SIMPSON, Ill. – Releasing insects into high tunnels filled with fresh produce may seem counterproductive, but that’s exactly what is being done through a research study with University of Illinois Specialty Crops Entomologist Kacie Athey. The project was highlighted at a recent twilight meeting at the Dixon Springs Agricultural Center.
Spider mites, aphids, and thrips are some of the most common pests that can attack high tunnel plants. For most growers, infestations are treated through insecticides or other chemical control methods. Through the study, predatory insects like lady beetles, Orius, or predatory mites are released into the high tunnels as biological controls. The beneficial insects act as natural enemies that feed upon harmful pests that infest high tunnels.
Sticky traps are also placed throughout the high tunnel to capture and assess the insect communities within high tunnels. The study is made possible through an Extension Collaboration grant, and it is also being conducted at the Sustainable Student Farm near the University of Illinois campus in Urbana. The preliminary data will help determine if biological controls help to control the pests within high tunnel systems.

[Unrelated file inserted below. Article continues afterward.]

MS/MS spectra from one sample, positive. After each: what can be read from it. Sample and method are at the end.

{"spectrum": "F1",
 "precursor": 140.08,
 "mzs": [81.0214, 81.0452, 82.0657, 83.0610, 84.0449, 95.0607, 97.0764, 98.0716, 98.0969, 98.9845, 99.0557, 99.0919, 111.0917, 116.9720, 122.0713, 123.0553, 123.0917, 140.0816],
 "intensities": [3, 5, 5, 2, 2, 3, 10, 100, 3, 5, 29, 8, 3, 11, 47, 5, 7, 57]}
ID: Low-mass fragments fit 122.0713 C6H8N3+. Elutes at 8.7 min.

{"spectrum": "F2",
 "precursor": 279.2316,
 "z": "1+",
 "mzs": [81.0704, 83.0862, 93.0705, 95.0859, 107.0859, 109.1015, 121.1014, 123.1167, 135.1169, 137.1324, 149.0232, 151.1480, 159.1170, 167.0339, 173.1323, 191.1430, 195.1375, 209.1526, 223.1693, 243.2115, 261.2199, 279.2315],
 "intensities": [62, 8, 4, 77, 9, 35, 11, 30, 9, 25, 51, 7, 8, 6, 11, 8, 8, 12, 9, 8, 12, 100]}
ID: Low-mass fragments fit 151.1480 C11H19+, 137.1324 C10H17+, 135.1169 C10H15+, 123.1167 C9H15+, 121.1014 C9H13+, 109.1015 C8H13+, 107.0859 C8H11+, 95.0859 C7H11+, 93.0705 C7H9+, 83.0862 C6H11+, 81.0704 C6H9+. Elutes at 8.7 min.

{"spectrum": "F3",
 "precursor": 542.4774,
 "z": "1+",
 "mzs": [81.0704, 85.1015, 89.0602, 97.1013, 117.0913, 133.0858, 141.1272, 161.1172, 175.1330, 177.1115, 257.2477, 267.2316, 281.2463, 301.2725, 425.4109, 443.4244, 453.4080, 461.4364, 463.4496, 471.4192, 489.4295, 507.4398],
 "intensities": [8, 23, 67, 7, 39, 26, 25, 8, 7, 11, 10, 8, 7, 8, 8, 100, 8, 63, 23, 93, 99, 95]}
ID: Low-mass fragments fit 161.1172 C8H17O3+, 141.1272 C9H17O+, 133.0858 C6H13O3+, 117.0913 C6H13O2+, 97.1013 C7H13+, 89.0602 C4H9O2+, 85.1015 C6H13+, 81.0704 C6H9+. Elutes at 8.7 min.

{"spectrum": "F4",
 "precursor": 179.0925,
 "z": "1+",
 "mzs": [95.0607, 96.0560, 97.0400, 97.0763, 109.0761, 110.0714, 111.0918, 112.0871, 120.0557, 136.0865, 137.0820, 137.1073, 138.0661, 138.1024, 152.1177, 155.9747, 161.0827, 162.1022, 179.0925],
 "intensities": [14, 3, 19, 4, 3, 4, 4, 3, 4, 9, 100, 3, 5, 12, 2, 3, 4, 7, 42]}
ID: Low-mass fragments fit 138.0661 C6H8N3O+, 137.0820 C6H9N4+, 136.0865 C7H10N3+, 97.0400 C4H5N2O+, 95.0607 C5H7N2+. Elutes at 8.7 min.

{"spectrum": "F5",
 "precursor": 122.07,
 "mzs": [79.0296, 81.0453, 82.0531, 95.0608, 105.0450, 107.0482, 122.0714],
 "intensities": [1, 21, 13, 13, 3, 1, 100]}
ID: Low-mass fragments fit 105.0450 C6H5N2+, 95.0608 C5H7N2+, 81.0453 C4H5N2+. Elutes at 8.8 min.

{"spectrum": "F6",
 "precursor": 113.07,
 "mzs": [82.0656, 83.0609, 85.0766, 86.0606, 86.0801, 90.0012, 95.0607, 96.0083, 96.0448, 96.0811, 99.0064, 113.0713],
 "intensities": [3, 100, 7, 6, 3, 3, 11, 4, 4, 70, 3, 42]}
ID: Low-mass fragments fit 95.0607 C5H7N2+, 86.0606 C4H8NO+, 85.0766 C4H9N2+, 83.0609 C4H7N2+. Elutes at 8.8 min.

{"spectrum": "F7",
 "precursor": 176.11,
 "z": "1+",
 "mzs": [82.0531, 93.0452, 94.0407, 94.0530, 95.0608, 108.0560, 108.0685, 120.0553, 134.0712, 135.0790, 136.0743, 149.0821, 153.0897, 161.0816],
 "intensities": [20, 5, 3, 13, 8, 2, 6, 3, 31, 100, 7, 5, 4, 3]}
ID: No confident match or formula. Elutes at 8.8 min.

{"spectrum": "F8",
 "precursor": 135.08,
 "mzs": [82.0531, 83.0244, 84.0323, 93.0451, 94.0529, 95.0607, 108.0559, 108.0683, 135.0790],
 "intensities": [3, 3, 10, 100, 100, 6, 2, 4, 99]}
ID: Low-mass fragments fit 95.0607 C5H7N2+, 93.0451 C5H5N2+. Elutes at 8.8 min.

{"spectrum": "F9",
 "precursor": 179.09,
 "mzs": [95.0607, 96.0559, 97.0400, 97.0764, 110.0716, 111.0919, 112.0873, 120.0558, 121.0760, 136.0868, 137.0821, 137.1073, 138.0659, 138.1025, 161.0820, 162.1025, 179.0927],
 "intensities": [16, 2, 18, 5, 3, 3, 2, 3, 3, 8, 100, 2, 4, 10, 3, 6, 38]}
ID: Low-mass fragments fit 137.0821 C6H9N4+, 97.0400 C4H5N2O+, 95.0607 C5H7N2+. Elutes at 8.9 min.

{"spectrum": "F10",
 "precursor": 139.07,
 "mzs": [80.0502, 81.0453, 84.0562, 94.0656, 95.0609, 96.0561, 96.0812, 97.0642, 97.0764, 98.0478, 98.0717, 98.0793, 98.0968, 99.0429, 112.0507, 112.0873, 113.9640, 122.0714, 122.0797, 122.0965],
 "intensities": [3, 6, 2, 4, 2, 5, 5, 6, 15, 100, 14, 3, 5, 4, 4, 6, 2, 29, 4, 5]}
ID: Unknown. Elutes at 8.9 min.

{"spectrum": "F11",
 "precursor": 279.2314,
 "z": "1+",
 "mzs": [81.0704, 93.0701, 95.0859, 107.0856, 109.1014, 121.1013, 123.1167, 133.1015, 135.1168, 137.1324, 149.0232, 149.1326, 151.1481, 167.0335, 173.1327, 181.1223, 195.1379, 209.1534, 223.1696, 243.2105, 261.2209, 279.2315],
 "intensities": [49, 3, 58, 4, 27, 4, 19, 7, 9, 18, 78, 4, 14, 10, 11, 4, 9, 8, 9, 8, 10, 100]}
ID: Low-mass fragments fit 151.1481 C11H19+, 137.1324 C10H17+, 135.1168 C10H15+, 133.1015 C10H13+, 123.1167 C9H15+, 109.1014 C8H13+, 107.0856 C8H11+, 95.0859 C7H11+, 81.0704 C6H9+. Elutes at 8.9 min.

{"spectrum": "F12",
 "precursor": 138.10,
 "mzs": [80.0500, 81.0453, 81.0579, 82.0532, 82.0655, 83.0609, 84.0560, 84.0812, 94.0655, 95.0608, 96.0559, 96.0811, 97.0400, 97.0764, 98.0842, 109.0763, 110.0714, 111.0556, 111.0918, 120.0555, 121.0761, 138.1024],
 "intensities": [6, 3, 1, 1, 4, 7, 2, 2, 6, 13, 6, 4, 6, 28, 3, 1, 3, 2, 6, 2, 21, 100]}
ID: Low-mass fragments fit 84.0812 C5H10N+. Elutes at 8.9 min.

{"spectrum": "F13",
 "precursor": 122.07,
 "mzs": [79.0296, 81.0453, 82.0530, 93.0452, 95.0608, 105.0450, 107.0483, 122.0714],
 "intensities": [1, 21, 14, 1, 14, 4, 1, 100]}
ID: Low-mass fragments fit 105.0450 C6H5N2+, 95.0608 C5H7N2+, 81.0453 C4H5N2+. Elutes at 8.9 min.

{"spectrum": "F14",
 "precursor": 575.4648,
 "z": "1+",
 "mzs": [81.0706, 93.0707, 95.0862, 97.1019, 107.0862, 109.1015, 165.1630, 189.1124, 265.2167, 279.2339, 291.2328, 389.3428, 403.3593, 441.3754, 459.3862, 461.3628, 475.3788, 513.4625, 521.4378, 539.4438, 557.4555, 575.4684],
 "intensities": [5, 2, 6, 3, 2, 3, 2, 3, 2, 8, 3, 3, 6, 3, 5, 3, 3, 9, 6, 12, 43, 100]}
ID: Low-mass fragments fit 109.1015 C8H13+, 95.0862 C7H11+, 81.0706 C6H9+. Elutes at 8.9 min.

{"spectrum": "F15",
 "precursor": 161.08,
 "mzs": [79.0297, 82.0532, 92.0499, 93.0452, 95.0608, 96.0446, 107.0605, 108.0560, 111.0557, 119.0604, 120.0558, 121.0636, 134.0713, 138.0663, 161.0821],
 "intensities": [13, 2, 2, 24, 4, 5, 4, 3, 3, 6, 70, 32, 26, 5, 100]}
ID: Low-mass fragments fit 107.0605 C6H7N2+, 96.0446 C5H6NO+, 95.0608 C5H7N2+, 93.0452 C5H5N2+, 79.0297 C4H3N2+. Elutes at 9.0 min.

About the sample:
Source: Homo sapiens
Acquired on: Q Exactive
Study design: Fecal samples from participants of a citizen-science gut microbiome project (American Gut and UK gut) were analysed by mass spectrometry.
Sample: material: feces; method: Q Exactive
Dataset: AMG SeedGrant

Over the course of the evening, Local Foods and Small Farms Educator Bronwyn Aly also shared information on a tomato fertility trial that is being conducted within the high tunnels. The twilight series continues throughout the summer, with the next meeting scheduled for July 12 at Baebler Educational Farm in Waterloo on no-till tomato and pepper production. To learn more or register, visit go.illinois.edu/2021TwilightSeries. To register by phone, call 618-695-2441.
University of Illinois Extension provides equal opportunities in programs and employment. If you need a reasonable accommodation to participate, please contact Bronwyn Aly at firstname.lastname@example.org. Early requests are strongly encouraged to allow sufficient time to meet your needs.
— University of Illinois Extension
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